New Year, New Civil Code

Russia's new Civil Code, most of which comes into effect Jan. 1, will provide businesses with a much clearer legal basis for commercial activity, lawyers say.

President Boris Yeltsin signed Part One of the Civil Code (Federal Law No. 52-F3) on Nov. 30, setting out Russia's basic law on forms of legal entity, ownership rights and business relations.

"It's the first time since Russia came into being that they've produced a comprehensive body of civil law," said Lane Blumenfeld, director of the Center for Institutional Reform and the Informal Sector, a USAID-funded organization that worked as an adviser to the code's drafting commission. "It washes away the maze of contradictory laws and decrees from the Soviet period and since."

The preamble to the document sets out a long list of legislation that now contradicts the code and should be considered null and void, including large sections of Russia's Soviet-era 1964 civil code plus laws on property and business. The fate of other commercial legislation is less obvious, however.

"It's clear which laws have been repealed," said Eric Michailov of White & Case. "But it's still going to be difficult on a case-by-case basis. You will still need to refer to presidential decrees and government decrees."

Future legislation should be harmonized with the code, although the parliament will be able to amend it. Presidential decrees that appear to contradict the code, however, can be challenged in the courts.

The section dealing with legal entities (Chapter 4) came into effect on the date of the code's publication. Companies have until June 1 to alter their documents to conform with the provisions of the code, but will still cause some inconvenience.

"It's the second piece of legislation this year requiring companies to reregister," said Michailov. "It'll be an administrative headache for Russian companies to change their founding charters to conform with the code."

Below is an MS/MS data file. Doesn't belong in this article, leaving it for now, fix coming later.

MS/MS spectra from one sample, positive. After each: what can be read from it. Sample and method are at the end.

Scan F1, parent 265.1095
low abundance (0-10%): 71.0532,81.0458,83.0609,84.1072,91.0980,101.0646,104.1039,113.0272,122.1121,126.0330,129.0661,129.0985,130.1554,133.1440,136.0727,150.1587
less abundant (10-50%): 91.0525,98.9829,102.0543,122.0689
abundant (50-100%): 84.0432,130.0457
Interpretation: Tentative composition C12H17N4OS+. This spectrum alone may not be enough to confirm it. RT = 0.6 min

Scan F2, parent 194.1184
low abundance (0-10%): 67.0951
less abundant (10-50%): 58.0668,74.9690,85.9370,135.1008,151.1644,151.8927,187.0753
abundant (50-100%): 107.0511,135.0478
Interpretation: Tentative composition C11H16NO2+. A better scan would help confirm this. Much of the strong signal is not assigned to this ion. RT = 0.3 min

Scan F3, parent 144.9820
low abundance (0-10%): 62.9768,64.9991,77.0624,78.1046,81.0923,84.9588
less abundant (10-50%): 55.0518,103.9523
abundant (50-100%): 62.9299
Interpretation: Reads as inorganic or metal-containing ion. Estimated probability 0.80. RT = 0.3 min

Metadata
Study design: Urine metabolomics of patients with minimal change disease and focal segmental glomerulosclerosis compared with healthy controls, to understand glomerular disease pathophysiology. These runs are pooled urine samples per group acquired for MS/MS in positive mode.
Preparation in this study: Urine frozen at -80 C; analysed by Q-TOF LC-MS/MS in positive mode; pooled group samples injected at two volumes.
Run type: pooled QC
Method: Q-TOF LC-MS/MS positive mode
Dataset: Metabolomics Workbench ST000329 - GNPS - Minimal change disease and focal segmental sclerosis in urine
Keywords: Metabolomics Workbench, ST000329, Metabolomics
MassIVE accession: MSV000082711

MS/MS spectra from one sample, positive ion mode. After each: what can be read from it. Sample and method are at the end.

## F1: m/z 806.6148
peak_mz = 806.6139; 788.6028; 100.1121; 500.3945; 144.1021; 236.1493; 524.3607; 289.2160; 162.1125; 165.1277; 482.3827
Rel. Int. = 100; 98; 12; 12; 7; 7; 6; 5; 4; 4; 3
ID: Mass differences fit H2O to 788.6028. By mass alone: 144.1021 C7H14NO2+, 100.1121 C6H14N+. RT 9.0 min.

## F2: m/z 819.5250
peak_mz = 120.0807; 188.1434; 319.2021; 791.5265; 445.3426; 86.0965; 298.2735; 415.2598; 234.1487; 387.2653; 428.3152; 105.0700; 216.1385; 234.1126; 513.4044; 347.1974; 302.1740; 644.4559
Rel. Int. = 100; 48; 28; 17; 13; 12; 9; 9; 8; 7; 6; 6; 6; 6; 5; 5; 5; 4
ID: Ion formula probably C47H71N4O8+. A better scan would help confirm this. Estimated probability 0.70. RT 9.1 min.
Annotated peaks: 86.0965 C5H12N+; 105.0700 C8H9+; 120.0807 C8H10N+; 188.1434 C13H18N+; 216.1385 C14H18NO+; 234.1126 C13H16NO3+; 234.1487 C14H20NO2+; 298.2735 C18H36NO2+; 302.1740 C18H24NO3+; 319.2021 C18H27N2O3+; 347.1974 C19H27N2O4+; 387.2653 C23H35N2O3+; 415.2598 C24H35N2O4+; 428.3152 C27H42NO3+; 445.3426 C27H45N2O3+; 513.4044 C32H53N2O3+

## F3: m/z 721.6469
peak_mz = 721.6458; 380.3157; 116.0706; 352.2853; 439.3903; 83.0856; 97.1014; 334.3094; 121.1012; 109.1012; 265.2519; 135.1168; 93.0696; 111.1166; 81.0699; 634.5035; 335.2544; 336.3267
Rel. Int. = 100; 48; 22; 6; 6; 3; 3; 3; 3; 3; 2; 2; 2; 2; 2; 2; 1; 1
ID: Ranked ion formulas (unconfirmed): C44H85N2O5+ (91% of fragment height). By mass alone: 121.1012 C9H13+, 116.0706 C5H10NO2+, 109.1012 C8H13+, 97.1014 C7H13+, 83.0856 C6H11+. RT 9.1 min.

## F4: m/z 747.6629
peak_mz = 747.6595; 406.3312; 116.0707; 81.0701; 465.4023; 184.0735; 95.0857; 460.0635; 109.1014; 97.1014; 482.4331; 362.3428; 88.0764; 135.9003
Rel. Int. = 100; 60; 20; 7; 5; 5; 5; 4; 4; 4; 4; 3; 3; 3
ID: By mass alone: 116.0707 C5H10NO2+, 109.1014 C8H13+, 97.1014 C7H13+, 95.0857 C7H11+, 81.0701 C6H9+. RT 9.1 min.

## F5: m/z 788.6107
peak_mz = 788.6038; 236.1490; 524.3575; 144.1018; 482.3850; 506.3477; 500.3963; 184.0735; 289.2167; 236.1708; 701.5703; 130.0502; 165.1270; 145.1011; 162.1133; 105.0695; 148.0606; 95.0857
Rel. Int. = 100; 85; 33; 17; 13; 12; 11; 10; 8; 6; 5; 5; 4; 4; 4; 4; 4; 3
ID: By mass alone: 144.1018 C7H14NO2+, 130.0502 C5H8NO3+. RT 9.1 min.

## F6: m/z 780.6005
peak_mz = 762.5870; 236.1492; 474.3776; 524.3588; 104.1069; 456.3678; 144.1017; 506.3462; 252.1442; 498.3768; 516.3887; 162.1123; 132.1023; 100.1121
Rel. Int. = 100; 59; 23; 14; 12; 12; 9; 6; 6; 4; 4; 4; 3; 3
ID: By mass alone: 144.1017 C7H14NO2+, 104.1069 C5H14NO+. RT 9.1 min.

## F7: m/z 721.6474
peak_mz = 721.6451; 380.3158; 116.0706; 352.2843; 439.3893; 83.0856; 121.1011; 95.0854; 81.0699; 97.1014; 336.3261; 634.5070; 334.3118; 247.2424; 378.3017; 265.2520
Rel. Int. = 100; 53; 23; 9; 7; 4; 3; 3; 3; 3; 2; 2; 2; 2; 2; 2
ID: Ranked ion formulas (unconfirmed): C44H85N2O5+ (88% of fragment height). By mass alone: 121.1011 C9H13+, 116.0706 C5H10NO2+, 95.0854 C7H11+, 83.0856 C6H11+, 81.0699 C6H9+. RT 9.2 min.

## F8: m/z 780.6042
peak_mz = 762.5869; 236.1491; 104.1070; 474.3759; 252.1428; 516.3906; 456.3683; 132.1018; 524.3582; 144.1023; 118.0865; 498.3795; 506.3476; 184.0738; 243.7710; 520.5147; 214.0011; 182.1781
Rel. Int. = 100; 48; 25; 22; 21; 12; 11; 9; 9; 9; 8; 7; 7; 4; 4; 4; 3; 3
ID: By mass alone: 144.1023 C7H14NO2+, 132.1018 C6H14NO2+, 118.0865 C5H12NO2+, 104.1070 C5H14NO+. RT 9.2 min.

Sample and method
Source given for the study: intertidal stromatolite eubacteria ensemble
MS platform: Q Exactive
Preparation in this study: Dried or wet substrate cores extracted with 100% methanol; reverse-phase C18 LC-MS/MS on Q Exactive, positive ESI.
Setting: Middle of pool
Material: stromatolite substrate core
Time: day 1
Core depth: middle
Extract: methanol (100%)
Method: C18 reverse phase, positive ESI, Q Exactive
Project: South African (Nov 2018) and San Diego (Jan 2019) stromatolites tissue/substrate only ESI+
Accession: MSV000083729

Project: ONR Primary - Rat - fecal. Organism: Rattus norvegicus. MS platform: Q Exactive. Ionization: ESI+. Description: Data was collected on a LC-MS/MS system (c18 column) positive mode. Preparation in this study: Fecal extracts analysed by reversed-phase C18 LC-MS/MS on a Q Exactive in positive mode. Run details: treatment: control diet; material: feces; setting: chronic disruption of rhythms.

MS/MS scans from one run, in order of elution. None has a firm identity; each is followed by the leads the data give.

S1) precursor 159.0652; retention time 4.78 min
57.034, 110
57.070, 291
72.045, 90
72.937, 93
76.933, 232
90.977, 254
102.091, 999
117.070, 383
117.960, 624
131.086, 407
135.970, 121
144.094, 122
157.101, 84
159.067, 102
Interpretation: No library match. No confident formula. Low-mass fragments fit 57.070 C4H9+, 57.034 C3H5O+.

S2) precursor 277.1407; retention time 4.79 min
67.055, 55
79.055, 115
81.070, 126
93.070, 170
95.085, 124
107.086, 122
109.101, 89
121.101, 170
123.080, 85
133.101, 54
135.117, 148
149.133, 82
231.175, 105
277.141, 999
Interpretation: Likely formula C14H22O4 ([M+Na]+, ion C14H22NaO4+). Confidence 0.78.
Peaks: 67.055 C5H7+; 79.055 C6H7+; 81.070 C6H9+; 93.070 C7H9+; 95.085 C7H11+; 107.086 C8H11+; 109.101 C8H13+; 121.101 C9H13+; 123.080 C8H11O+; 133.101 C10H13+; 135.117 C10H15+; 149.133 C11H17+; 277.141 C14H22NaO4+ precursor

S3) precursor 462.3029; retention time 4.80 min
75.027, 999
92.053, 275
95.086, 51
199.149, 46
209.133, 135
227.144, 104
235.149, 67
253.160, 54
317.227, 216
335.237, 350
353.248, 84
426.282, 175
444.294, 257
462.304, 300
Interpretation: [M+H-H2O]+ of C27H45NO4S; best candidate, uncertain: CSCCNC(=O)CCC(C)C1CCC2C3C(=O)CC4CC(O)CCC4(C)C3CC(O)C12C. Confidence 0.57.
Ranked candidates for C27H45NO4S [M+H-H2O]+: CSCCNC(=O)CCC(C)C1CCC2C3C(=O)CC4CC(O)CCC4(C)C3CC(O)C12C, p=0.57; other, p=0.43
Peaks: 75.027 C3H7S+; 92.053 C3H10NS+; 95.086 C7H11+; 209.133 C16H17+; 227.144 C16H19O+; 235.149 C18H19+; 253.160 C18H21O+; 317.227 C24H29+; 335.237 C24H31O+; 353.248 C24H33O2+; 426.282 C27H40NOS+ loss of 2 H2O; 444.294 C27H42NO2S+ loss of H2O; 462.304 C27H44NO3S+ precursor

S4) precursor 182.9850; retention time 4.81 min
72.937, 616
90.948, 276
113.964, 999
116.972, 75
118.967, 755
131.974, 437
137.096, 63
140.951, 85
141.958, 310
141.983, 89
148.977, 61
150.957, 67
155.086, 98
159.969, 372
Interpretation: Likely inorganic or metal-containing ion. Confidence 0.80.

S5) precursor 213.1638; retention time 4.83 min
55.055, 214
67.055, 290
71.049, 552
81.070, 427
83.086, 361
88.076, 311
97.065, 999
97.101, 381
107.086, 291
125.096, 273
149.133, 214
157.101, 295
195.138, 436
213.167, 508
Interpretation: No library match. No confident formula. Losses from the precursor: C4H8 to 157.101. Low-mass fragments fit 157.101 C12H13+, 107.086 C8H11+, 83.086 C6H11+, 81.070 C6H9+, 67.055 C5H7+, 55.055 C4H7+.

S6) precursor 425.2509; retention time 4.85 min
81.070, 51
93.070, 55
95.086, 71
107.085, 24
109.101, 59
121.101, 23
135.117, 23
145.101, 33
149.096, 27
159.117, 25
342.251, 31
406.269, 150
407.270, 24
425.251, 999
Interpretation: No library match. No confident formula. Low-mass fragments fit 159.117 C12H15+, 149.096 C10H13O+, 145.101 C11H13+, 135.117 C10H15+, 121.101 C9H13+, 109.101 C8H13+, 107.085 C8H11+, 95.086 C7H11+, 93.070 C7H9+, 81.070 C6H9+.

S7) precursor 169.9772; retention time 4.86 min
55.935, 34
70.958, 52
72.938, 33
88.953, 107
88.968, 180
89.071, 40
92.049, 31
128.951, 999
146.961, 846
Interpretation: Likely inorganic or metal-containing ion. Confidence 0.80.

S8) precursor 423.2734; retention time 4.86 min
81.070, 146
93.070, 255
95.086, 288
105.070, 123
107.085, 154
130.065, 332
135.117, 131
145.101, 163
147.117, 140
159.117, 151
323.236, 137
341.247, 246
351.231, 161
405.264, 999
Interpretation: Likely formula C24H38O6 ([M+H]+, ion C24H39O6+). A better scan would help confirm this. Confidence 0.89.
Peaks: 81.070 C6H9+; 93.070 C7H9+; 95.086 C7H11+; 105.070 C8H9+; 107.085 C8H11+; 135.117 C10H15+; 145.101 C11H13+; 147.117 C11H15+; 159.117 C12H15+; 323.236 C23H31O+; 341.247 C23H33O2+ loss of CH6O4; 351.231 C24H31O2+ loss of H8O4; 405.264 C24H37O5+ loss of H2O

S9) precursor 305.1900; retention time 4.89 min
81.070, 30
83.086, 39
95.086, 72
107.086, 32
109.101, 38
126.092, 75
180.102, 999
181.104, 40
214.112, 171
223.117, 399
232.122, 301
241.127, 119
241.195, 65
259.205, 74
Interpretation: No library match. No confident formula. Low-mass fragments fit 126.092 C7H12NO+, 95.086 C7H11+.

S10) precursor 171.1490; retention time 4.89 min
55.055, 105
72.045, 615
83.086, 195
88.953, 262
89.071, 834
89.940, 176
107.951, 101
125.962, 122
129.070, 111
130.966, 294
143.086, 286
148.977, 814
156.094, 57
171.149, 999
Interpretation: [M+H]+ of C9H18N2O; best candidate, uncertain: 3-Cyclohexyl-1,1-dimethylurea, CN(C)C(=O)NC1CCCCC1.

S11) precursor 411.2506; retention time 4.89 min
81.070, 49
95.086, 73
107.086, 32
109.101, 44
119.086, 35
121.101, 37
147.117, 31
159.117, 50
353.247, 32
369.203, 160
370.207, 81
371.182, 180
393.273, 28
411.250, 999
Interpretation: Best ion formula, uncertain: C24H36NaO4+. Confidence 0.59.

A section on land rights (Chapter 17), however, will be suspended until a land code is adopted. In both the Duma and Federation Council, members of the Agrarian and Communist factions have threatened to block the Code's passage unless the sections dealing with land were removed, Blumenfeld said.

"This is likely to give people wanting land as collateral reason to be cautious," said Blumenfeld. "The Agrarians and Communists don't want private land."

A draft of the second and final part of the Civil Code, containing chapters on law of sales, lease, bank transfers, personal injury, commercial and intellectual property should be completed early next year, Blumenfeld said.

Recent Legislation

Paying Profit Tax (Moscow Tax Inspectorate Letter No. 11-13/15475, Nov. 30) ) States that interest earned by foreign individuals and organizations from securities, bank deposits and loans is considered subject to taxation. Tax on interest is levied on foreign organizations and individuals at a rate of 15 percent.

Importing Office Equipment (State Customs Committee Directive No. 01-12/1276, Nov. 10) Allows accredited foreign companies to bring in tax free office equipment, cars and other goods necessary to run a business on condition that they are not transferred or sold to a third party. The customs service shall determine the period of temporary importation, which can be prolonged on application.

Issuing Treasury Notes (Finance Ministry letter No. 140, Oct. 21) Sets out the conditions for distribution, circulation and redemption of interest-bearing treasury notes, a security that the Finance Ministry has issued as a form of payment for government debts.

Lead and Copper Concentrate (Government Order No. 1265, Nov. 17) Establishes export quotas on lead and copper concentrates that contain precious metals. Allows the export of 17.22 kilos of gold and 36,842 kilos of silver in lead concentrates and 335.5 kilos of gold and 17,894 kilos of silver in copper concentrate in 1994-95.

Subsidizing Grain Transport (Government Order No. 1587-R, Oct. 6) To stimulate exports of barley, oats and rice, the government has ordered that producers should receive a 50 percent reduction on the cost of transporting these crops by rail to seaports.